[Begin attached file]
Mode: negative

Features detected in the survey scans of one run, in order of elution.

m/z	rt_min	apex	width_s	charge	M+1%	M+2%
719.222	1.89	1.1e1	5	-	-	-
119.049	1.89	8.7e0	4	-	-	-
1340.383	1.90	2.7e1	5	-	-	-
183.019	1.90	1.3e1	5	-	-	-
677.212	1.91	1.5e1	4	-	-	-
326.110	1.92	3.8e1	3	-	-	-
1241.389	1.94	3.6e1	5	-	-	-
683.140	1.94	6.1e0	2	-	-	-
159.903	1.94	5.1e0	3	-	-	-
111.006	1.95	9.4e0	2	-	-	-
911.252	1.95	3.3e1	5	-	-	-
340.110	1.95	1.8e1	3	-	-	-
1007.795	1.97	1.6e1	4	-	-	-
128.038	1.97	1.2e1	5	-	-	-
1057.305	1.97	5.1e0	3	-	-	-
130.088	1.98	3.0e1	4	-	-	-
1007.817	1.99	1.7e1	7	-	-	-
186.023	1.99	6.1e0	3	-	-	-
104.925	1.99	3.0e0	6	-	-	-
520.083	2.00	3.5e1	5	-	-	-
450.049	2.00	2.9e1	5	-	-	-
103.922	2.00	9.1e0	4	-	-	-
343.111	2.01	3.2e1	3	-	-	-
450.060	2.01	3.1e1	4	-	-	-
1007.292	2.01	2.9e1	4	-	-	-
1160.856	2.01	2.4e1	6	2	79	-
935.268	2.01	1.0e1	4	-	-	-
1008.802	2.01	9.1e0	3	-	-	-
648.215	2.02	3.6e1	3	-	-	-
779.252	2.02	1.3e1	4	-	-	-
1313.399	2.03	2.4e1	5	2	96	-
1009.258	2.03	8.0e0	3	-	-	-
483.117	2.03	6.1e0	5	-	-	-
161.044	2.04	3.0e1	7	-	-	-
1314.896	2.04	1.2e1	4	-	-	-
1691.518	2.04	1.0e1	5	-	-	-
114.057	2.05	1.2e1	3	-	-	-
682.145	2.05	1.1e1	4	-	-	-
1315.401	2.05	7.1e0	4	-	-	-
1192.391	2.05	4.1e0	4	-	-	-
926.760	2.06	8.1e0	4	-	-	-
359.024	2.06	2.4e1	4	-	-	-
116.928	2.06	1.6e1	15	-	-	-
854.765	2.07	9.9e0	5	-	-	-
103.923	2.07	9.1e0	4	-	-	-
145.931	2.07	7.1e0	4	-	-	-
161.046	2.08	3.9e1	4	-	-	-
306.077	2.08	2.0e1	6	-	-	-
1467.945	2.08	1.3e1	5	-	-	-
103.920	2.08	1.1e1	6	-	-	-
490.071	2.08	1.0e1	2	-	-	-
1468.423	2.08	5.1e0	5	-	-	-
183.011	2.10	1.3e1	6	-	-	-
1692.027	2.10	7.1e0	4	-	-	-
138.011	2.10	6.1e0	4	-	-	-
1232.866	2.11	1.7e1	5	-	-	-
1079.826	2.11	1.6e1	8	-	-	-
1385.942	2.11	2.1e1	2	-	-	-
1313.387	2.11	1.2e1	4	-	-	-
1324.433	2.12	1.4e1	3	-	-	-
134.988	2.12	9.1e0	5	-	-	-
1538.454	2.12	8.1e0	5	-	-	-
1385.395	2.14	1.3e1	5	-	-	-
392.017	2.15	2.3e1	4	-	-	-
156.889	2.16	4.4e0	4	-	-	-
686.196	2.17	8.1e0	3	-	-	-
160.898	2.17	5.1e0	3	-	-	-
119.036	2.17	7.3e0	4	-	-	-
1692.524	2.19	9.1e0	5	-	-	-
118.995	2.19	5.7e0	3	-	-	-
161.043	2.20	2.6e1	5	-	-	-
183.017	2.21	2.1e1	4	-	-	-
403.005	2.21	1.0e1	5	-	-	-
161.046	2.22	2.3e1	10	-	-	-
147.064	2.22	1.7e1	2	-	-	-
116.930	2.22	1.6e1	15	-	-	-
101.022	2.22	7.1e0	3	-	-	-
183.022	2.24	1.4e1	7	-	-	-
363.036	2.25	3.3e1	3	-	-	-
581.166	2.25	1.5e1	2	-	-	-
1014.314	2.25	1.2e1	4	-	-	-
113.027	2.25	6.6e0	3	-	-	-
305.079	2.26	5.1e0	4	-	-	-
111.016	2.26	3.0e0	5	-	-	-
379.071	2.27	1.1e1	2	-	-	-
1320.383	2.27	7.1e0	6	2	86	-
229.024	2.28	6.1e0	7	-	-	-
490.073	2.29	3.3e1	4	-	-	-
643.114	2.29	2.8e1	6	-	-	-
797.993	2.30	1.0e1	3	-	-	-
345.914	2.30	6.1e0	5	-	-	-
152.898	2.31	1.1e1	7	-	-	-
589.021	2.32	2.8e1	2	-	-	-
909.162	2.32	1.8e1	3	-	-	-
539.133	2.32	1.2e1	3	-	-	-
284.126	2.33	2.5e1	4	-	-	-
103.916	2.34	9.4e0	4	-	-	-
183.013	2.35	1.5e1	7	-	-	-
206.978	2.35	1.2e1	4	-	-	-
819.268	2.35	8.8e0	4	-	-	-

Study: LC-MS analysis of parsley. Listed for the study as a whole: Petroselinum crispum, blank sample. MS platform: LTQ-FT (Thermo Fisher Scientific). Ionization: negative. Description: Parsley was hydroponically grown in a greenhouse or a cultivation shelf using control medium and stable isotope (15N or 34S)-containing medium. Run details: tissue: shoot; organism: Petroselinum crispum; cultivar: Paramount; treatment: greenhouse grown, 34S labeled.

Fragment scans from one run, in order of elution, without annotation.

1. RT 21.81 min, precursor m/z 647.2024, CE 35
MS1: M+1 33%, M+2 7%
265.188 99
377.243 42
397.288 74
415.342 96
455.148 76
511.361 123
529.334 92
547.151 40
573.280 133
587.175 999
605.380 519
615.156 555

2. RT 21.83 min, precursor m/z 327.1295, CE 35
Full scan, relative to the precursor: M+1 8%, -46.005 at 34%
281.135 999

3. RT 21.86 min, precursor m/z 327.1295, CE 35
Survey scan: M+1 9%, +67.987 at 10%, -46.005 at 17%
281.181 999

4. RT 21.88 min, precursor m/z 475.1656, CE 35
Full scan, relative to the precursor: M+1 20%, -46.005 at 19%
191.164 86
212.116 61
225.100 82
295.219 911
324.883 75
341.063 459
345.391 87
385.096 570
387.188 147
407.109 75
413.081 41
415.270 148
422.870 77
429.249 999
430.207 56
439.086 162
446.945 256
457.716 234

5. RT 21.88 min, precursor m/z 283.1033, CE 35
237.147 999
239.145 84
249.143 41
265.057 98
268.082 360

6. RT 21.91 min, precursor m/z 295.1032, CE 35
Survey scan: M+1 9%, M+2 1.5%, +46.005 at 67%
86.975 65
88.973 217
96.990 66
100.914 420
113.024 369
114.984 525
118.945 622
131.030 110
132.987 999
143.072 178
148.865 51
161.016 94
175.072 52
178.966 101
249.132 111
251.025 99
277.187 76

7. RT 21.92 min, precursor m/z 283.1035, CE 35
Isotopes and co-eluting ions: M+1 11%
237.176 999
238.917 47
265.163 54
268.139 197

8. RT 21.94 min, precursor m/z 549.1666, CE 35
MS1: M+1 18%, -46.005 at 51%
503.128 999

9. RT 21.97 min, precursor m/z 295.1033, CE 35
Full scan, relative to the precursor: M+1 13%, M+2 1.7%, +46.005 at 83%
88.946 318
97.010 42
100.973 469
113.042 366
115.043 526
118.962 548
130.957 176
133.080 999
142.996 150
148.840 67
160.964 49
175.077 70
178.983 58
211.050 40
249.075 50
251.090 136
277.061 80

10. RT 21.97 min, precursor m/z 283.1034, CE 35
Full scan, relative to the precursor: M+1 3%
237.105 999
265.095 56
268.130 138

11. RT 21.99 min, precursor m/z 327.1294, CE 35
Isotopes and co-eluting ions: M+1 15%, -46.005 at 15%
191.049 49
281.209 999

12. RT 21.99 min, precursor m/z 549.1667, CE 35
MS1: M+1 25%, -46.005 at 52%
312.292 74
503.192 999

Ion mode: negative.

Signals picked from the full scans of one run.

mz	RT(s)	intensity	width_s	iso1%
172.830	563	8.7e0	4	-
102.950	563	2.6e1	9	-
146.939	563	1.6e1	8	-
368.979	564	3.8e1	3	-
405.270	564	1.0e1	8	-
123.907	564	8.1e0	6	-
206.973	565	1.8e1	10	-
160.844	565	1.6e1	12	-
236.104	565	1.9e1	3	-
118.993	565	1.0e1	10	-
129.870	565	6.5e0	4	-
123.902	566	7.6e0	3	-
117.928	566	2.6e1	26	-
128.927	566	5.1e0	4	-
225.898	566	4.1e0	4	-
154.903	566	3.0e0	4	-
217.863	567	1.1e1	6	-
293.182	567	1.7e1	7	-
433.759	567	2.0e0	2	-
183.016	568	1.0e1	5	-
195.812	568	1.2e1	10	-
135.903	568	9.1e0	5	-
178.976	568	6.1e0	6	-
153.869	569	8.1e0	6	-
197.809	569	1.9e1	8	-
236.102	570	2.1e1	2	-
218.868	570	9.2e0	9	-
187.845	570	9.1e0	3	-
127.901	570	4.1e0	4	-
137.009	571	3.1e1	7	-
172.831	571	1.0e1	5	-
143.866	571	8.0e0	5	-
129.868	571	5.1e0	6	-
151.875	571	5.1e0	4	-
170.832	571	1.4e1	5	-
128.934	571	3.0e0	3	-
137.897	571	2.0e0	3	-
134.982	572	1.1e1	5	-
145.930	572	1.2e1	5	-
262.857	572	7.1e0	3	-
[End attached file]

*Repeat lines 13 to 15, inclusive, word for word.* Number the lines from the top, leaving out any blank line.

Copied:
111.006	1.95	9.4e0	2	-	-	-
911.252	1.95	3.3e1	5	-	-	-
340.110	1.95	1.8e1	3	-	-	-